The U.S. Supreme Court on Monday rejected a bid by the state of North Carolina to revive its law requiring women seeking an abortion to have an ultrasound of the fetus performed and described to them.
The high court left in place an appeals court ruling that struck down the 2011 law as unconstitutional because it forced doctors to voice the state's message discouraging abortion.
Under the law, passed by North Carolina's Republican-led legislature, physicians must perform an ultrasound, display the sonogram and describe the fetus to women seeking abortions.
The 4th U.S. Circuit Court of Appeals ruled last year that the measure unduly burdened doctors' free speech rights, impinging on the physician-patient relationship.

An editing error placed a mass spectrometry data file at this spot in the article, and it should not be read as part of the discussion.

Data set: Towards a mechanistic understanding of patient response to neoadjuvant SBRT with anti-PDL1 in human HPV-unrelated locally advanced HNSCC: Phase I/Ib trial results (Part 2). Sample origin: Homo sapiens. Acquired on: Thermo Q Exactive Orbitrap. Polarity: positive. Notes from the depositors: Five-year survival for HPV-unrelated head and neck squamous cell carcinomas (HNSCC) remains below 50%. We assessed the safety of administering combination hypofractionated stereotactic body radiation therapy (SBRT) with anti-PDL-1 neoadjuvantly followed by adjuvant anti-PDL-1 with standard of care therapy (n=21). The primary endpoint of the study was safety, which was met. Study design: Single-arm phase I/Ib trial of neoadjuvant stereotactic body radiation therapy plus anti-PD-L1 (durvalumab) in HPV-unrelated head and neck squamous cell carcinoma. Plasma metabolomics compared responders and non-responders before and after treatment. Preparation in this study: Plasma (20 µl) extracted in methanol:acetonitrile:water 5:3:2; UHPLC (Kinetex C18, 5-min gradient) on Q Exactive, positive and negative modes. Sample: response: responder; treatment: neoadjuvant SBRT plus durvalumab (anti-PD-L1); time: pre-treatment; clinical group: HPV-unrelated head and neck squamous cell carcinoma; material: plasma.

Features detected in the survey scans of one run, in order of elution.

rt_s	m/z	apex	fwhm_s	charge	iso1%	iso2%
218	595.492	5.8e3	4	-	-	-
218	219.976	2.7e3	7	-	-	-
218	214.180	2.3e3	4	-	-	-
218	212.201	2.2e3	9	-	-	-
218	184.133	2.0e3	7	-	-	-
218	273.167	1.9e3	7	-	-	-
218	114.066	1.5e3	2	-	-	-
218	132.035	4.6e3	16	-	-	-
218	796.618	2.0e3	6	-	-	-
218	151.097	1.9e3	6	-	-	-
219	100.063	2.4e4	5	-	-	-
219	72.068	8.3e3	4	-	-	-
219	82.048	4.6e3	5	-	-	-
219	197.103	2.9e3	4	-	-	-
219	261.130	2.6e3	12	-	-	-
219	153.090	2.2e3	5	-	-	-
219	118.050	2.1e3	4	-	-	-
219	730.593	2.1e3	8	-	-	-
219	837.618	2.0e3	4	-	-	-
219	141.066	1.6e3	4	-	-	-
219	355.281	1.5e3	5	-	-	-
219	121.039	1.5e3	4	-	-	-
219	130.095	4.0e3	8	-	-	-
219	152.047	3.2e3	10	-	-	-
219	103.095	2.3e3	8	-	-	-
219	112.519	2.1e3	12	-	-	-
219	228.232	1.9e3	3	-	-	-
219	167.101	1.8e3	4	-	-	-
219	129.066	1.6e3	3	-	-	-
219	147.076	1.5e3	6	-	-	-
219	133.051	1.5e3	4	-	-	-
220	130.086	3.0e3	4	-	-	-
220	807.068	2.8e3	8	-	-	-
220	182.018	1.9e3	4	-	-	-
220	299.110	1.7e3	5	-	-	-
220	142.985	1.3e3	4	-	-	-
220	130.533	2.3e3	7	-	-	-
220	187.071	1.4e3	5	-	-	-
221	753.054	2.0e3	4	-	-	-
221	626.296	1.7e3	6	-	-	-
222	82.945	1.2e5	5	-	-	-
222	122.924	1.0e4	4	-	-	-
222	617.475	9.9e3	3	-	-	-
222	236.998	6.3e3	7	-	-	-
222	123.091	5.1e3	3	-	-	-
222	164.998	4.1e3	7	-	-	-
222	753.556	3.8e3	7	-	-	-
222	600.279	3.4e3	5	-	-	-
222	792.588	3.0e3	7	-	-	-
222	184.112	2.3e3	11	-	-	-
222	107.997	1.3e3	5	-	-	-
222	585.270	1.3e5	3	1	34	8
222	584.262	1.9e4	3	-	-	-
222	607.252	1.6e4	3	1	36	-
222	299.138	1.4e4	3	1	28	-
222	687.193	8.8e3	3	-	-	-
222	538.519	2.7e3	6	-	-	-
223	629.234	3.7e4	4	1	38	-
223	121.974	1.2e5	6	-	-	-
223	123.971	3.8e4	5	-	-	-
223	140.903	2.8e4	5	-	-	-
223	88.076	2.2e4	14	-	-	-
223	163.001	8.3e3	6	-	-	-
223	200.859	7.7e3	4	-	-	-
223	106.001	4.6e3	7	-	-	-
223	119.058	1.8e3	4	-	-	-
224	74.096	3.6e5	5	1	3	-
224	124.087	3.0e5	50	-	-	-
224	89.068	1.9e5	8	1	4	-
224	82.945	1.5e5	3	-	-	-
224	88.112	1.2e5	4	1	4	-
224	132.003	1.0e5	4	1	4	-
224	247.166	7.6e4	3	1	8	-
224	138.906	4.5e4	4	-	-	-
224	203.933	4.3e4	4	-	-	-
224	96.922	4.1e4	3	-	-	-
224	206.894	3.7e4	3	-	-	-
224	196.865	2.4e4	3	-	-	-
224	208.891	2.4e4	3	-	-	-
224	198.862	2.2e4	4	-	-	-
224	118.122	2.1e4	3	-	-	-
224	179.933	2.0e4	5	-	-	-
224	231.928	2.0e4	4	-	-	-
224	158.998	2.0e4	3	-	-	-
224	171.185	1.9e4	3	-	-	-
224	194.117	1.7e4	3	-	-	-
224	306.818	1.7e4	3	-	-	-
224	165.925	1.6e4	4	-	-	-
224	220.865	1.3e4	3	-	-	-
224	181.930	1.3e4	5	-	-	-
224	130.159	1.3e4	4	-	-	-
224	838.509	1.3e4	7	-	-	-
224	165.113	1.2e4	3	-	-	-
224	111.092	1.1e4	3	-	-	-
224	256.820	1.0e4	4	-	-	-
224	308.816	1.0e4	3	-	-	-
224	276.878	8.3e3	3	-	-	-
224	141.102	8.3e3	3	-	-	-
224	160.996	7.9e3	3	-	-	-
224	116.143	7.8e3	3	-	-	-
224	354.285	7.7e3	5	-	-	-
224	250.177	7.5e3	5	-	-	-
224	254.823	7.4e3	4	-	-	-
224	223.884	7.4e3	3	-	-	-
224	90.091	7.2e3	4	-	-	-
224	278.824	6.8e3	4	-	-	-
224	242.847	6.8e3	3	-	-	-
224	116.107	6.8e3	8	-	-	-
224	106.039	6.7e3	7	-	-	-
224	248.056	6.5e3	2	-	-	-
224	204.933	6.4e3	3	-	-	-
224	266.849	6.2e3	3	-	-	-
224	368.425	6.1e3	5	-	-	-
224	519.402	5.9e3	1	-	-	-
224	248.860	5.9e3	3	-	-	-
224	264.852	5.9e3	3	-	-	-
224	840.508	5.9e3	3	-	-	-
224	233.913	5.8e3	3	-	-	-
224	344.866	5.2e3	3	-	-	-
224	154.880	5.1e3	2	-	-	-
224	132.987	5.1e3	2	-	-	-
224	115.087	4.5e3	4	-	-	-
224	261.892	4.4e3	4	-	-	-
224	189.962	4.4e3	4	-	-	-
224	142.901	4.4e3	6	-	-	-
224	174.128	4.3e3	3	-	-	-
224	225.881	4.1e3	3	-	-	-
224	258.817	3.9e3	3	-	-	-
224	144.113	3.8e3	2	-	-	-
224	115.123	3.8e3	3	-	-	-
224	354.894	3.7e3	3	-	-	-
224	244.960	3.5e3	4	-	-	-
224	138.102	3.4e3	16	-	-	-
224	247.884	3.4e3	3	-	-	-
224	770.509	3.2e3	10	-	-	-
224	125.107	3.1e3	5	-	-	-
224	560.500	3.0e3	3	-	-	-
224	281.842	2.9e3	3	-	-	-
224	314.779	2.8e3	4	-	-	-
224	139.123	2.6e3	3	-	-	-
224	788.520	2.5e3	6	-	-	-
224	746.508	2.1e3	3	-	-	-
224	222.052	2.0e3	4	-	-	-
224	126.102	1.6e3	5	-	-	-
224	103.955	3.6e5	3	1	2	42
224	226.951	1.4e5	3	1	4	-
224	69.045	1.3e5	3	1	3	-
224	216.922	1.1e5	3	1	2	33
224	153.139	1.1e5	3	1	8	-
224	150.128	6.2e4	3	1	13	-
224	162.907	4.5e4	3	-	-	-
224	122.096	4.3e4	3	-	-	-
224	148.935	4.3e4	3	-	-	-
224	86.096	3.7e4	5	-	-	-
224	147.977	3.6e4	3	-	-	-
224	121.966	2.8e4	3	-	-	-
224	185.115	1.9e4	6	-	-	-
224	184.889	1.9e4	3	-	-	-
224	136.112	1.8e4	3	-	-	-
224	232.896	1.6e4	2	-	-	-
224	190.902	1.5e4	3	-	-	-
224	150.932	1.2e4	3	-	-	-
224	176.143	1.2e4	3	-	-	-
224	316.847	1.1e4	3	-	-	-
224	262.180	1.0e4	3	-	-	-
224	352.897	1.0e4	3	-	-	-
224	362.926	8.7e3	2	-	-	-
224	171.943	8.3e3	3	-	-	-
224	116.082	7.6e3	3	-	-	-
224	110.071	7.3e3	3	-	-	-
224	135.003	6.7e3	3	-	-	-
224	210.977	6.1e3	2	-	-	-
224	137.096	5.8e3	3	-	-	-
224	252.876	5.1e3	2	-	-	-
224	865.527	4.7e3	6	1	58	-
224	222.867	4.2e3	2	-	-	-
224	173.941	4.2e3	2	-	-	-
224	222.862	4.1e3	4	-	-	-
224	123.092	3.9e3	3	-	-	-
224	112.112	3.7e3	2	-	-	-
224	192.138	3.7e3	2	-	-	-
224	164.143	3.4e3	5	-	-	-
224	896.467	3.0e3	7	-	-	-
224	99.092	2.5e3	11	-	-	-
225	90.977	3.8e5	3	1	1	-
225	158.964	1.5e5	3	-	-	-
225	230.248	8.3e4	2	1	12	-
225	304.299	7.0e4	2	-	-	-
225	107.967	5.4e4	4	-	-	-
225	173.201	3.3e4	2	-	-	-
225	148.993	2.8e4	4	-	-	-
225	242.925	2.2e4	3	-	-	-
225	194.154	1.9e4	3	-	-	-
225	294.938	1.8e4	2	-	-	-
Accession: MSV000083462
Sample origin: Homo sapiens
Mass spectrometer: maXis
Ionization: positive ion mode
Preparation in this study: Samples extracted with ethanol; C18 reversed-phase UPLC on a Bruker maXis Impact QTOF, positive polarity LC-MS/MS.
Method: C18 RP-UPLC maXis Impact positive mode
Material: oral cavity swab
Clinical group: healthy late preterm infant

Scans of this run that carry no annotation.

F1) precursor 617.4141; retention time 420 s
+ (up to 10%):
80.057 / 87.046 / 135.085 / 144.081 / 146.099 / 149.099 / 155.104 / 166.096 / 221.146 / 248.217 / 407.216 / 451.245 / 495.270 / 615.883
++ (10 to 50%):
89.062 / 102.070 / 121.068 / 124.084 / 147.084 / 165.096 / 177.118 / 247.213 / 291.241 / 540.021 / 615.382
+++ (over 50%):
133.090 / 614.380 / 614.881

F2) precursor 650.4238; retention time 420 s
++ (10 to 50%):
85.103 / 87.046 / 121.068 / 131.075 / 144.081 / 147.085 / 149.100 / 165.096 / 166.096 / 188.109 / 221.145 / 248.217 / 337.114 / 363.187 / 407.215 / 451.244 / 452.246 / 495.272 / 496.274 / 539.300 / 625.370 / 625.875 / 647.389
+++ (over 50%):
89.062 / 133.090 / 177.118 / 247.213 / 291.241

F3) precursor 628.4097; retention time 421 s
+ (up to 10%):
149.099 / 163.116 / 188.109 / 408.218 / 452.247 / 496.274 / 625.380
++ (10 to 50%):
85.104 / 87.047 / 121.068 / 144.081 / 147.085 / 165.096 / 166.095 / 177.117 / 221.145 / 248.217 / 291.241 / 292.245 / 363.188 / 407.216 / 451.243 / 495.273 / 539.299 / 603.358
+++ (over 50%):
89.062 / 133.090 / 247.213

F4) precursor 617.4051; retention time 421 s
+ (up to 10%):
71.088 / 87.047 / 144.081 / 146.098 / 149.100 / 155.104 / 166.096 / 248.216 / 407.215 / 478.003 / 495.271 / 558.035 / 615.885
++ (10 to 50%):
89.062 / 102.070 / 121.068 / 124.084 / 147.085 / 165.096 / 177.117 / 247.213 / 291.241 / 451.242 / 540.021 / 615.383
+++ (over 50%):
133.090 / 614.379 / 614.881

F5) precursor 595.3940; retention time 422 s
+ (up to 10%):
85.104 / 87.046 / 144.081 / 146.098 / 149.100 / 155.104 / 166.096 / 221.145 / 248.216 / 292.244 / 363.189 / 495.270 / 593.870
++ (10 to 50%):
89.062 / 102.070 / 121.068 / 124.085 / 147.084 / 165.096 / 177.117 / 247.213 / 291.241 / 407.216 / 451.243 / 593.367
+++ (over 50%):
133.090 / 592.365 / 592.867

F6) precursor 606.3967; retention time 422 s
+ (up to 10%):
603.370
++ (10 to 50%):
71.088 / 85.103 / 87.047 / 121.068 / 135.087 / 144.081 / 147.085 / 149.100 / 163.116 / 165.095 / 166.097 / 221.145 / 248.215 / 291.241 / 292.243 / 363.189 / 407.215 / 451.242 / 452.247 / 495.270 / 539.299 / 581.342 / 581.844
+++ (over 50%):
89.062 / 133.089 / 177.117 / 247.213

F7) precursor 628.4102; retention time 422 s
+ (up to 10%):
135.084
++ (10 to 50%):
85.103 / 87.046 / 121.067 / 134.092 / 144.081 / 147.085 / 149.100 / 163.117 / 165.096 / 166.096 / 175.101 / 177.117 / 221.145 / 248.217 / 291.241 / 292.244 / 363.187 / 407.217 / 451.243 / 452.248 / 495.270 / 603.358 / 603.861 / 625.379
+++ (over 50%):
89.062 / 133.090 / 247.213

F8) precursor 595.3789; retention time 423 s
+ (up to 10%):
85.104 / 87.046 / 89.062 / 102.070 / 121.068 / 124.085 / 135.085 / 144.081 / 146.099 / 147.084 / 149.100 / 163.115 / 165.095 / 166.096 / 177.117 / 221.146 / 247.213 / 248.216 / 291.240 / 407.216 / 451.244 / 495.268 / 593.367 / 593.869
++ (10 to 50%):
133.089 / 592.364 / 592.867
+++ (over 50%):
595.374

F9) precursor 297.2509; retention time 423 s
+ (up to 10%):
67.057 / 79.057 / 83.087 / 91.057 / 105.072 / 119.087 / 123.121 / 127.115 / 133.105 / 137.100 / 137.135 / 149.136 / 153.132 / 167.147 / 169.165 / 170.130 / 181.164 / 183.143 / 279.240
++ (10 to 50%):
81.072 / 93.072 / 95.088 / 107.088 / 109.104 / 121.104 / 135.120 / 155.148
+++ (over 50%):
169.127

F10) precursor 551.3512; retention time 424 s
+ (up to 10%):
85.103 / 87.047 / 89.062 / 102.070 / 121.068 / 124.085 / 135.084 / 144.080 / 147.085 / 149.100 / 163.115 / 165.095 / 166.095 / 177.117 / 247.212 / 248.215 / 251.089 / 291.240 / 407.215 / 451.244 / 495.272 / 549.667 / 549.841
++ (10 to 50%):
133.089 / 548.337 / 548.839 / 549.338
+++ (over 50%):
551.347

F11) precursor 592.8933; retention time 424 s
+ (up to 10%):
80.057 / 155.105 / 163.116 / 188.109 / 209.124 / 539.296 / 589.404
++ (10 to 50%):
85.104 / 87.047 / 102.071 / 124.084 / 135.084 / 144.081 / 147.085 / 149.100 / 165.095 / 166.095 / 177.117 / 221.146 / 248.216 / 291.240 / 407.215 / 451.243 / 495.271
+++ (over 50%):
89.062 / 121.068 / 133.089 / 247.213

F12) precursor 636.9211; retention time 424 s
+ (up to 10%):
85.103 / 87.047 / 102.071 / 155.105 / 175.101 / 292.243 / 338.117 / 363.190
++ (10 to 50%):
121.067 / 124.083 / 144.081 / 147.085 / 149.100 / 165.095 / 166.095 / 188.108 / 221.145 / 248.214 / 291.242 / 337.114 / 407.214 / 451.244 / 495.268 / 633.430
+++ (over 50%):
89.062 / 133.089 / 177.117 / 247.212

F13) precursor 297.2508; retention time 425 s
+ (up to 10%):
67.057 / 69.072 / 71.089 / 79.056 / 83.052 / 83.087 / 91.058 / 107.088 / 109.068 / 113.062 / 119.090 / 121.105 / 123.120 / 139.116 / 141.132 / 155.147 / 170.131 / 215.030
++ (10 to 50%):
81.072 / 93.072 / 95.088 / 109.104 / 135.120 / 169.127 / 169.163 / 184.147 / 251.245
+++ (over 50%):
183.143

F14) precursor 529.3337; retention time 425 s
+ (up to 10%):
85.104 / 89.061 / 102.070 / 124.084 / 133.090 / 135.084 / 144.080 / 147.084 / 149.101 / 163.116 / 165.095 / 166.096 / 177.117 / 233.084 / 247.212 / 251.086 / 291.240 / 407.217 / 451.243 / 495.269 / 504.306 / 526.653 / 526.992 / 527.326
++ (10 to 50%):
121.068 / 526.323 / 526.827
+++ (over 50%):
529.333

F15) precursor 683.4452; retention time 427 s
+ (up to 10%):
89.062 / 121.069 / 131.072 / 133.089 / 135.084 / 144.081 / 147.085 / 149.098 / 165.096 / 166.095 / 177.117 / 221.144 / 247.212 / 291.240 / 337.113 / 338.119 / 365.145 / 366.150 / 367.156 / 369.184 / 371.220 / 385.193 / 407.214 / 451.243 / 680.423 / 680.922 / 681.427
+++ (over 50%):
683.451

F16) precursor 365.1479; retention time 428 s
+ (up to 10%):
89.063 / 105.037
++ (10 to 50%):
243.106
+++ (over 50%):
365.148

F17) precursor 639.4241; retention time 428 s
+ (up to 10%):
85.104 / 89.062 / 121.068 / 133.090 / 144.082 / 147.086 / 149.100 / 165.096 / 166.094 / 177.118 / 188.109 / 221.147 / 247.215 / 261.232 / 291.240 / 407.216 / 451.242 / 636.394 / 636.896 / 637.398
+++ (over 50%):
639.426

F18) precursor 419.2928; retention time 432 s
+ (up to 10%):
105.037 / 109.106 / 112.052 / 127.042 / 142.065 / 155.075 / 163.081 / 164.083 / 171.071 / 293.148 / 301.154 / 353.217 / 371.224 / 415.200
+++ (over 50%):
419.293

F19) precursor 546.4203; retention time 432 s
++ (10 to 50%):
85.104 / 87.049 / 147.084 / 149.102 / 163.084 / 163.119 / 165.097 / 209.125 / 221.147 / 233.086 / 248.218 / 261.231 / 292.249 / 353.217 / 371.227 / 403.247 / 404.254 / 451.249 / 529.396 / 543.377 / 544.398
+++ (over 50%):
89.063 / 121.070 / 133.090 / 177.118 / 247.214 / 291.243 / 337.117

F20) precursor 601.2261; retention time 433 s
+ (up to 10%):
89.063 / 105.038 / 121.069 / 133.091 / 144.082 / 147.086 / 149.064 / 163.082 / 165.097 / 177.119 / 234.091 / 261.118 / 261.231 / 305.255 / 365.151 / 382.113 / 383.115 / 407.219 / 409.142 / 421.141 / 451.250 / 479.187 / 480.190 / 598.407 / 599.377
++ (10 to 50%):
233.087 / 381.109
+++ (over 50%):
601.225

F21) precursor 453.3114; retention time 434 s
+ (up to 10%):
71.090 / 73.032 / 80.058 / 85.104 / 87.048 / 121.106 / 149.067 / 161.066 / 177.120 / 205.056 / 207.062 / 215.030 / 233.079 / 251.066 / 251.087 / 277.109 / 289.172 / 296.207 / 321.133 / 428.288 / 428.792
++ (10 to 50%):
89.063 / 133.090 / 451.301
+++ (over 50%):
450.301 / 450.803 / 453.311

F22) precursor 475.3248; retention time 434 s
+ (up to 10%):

The ruling by the appellate court in Richmond, Virginia noted that the state clearly intended to "convince women seeking abortions to change their minds or reassess their decisions."
The law came in a wave of state legislation passed in recent years by conservative lawmakers seeking to chip away at the U.S. Supreme Court's 1973 Roe v. Wade decision that legalized abortion nationwide.
The push is now moving into the courts, with another U.S. appeals court last week upholding key provisions of an abortion law passed in Texas in 2013 that required clinics to have certain hospital-grade facilities. Critics say the regulatory hurdle was designed to shut down abortion providers.